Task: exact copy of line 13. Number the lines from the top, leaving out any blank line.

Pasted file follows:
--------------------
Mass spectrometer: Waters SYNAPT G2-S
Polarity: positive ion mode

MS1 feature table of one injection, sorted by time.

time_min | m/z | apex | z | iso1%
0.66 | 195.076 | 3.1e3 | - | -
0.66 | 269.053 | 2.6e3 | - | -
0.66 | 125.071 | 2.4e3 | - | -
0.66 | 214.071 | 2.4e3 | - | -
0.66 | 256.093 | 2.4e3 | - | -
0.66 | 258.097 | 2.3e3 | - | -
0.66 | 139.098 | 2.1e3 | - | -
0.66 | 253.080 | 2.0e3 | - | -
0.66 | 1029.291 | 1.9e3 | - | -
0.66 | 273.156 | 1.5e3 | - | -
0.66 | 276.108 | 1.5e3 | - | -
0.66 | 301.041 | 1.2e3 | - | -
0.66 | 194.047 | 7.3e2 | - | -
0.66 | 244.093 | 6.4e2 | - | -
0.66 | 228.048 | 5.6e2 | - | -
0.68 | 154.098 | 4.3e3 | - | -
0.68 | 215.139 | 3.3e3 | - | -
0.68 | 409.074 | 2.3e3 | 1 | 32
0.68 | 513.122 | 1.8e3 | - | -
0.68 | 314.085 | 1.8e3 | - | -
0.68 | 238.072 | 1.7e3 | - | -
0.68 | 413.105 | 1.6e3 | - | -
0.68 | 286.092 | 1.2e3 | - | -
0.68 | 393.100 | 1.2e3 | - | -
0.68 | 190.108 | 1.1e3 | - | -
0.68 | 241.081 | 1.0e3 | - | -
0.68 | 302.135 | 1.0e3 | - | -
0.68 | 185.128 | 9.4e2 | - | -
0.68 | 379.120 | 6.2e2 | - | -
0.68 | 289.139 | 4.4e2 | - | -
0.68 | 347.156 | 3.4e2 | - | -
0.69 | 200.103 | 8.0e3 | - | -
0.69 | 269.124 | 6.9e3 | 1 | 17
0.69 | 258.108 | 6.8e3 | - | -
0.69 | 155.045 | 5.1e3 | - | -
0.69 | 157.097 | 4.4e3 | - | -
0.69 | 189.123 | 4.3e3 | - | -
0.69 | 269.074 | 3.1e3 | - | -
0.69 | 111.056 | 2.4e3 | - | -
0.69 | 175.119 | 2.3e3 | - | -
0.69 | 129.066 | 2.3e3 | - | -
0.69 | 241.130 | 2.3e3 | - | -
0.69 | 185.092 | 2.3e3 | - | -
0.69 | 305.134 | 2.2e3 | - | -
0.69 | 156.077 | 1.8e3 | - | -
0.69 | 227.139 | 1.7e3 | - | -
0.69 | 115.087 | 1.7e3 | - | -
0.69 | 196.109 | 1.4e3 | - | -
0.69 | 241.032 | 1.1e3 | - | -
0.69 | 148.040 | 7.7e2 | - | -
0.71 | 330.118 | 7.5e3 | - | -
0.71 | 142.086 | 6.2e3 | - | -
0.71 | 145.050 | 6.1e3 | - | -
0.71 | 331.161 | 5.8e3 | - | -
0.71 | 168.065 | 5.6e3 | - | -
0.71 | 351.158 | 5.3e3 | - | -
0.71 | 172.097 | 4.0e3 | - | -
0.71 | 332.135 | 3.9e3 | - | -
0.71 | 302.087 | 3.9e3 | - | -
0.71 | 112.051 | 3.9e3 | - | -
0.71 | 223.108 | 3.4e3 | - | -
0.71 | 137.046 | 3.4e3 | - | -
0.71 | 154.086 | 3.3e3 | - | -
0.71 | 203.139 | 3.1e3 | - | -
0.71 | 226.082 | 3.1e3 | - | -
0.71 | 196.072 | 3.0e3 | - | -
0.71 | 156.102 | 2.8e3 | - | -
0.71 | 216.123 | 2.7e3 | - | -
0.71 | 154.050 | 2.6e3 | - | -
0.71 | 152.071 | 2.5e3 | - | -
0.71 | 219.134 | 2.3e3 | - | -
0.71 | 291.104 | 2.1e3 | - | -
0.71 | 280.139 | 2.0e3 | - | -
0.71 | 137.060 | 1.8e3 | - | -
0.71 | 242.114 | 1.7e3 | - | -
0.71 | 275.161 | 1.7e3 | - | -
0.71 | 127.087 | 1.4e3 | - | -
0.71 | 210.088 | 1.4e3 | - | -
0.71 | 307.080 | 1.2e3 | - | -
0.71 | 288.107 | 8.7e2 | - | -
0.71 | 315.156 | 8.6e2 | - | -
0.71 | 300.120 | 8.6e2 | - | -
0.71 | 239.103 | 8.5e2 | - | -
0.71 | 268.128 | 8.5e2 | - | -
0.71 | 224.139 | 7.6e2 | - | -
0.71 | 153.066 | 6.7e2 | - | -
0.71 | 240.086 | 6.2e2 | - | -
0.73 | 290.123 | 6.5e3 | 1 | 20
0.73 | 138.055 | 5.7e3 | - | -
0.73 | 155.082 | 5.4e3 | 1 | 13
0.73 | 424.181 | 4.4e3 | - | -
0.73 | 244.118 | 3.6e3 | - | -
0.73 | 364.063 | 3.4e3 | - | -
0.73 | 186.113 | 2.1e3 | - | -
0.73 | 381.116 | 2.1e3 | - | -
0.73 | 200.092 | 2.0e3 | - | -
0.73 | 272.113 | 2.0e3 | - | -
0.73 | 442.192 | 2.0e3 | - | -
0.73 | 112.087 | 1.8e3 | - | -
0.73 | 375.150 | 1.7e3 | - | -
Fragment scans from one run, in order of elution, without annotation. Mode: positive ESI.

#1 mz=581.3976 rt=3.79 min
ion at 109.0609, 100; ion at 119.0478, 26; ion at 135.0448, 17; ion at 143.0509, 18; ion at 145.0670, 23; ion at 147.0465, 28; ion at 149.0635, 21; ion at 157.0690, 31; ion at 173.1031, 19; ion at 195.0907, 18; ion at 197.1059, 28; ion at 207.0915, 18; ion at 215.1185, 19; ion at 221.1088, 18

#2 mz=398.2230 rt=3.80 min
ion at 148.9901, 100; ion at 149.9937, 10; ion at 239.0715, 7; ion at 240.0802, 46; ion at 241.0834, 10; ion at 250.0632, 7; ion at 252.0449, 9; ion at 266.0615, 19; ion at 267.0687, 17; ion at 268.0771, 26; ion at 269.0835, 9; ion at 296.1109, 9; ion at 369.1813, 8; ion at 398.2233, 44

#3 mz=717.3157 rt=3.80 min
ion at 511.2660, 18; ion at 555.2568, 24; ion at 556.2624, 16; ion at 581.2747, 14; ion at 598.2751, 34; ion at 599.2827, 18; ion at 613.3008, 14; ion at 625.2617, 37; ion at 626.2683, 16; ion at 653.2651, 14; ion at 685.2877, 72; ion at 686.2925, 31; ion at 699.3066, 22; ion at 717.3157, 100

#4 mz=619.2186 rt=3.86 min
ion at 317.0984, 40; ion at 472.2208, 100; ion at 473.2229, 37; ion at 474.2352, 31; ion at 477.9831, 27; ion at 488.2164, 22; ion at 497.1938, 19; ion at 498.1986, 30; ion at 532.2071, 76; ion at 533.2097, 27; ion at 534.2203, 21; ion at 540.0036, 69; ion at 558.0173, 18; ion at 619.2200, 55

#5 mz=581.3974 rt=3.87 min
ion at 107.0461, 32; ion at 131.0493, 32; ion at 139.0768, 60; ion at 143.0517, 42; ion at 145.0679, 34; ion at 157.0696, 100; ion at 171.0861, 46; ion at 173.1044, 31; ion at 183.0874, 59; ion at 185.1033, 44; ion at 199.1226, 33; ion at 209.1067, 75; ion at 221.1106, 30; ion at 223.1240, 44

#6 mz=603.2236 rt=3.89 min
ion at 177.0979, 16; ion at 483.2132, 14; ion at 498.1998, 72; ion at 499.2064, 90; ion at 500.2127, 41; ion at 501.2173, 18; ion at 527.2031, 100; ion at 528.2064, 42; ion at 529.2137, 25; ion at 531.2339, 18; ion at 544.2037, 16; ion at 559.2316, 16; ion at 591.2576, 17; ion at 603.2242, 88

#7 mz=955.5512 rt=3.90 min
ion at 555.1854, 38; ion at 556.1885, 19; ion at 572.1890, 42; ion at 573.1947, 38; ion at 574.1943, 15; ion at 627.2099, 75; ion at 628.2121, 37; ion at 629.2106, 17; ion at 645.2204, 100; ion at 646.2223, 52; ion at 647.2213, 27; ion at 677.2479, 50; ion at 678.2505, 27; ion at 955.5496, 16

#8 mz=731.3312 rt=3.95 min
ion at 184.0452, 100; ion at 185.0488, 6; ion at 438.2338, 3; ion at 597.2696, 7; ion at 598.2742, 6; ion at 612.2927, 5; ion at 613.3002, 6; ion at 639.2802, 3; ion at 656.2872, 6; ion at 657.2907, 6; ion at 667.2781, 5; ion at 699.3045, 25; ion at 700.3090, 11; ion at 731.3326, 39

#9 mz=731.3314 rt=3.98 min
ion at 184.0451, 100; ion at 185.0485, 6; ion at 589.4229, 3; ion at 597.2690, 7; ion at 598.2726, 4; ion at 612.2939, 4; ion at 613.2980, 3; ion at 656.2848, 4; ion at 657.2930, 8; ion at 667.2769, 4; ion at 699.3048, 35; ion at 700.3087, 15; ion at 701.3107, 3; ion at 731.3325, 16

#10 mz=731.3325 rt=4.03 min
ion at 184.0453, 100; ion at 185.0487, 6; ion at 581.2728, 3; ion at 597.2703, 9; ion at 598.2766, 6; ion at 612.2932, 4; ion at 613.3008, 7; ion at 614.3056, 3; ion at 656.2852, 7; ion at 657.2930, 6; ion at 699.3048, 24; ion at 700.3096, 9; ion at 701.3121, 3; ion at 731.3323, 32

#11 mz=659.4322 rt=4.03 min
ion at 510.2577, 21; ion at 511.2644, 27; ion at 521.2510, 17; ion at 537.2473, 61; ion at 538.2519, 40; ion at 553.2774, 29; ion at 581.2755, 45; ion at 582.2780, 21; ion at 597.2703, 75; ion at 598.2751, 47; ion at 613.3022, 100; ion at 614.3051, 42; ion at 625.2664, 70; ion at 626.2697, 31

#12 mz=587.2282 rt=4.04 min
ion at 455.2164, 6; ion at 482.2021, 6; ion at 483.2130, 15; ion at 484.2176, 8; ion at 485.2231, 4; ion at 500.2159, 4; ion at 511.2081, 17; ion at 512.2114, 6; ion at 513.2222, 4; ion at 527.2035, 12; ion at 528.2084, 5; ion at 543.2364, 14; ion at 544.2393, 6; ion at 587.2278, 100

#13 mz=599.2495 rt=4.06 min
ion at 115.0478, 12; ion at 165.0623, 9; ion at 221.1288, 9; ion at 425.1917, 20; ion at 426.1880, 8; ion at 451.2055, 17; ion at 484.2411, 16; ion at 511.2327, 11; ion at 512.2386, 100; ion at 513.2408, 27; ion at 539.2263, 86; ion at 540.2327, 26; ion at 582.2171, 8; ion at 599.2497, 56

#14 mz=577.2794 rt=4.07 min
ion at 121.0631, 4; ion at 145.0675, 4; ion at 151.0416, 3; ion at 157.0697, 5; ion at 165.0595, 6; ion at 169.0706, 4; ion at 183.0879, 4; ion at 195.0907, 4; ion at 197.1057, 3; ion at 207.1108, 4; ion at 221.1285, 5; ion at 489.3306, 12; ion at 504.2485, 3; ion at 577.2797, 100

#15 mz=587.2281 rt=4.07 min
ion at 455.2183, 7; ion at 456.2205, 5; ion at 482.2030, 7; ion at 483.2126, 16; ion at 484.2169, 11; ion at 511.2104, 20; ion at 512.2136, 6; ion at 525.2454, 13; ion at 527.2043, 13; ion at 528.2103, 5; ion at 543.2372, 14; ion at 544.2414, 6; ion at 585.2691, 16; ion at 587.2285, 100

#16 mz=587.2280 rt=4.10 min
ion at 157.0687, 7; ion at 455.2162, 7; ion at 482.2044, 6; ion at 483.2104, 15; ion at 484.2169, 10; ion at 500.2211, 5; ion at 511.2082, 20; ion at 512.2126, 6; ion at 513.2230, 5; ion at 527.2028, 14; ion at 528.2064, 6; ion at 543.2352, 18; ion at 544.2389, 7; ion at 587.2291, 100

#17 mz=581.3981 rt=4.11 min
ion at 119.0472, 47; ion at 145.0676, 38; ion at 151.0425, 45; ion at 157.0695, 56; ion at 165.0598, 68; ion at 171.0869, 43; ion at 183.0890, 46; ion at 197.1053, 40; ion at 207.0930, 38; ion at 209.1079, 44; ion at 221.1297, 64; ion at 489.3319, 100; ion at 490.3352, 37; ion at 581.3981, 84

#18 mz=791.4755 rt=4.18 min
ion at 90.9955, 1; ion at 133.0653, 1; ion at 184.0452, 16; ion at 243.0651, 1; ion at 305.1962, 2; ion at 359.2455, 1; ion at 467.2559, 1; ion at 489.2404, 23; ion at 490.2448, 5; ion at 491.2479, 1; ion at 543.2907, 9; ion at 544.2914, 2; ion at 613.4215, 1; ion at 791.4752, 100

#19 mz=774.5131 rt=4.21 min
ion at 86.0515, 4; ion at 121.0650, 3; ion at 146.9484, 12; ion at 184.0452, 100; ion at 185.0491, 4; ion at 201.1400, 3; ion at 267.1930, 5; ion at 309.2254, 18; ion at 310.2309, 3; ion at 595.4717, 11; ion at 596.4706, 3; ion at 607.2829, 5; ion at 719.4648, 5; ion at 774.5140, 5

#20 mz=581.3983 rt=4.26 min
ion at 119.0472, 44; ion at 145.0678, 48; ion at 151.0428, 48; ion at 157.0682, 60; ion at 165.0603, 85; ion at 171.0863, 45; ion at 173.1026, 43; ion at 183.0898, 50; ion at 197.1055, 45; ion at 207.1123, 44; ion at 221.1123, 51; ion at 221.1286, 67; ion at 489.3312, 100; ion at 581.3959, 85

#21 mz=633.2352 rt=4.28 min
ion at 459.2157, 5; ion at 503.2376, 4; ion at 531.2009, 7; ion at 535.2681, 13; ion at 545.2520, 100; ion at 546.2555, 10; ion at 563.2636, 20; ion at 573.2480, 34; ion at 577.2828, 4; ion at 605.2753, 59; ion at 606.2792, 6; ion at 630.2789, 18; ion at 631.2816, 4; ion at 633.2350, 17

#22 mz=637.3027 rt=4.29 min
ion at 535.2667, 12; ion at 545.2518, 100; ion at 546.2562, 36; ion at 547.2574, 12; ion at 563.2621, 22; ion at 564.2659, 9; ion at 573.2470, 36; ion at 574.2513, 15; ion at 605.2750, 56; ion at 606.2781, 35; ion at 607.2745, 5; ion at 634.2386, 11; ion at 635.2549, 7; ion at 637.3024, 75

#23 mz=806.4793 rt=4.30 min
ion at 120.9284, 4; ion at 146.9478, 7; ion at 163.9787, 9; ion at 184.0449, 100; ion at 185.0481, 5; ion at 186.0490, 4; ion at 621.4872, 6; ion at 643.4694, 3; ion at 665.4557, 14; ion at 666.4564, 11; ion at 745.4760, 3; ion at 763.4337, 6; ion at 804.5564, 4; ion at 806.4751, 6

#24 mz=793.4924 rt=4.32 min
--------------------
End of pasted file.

0.66 | 1029.291 | 1.9e3 | - | -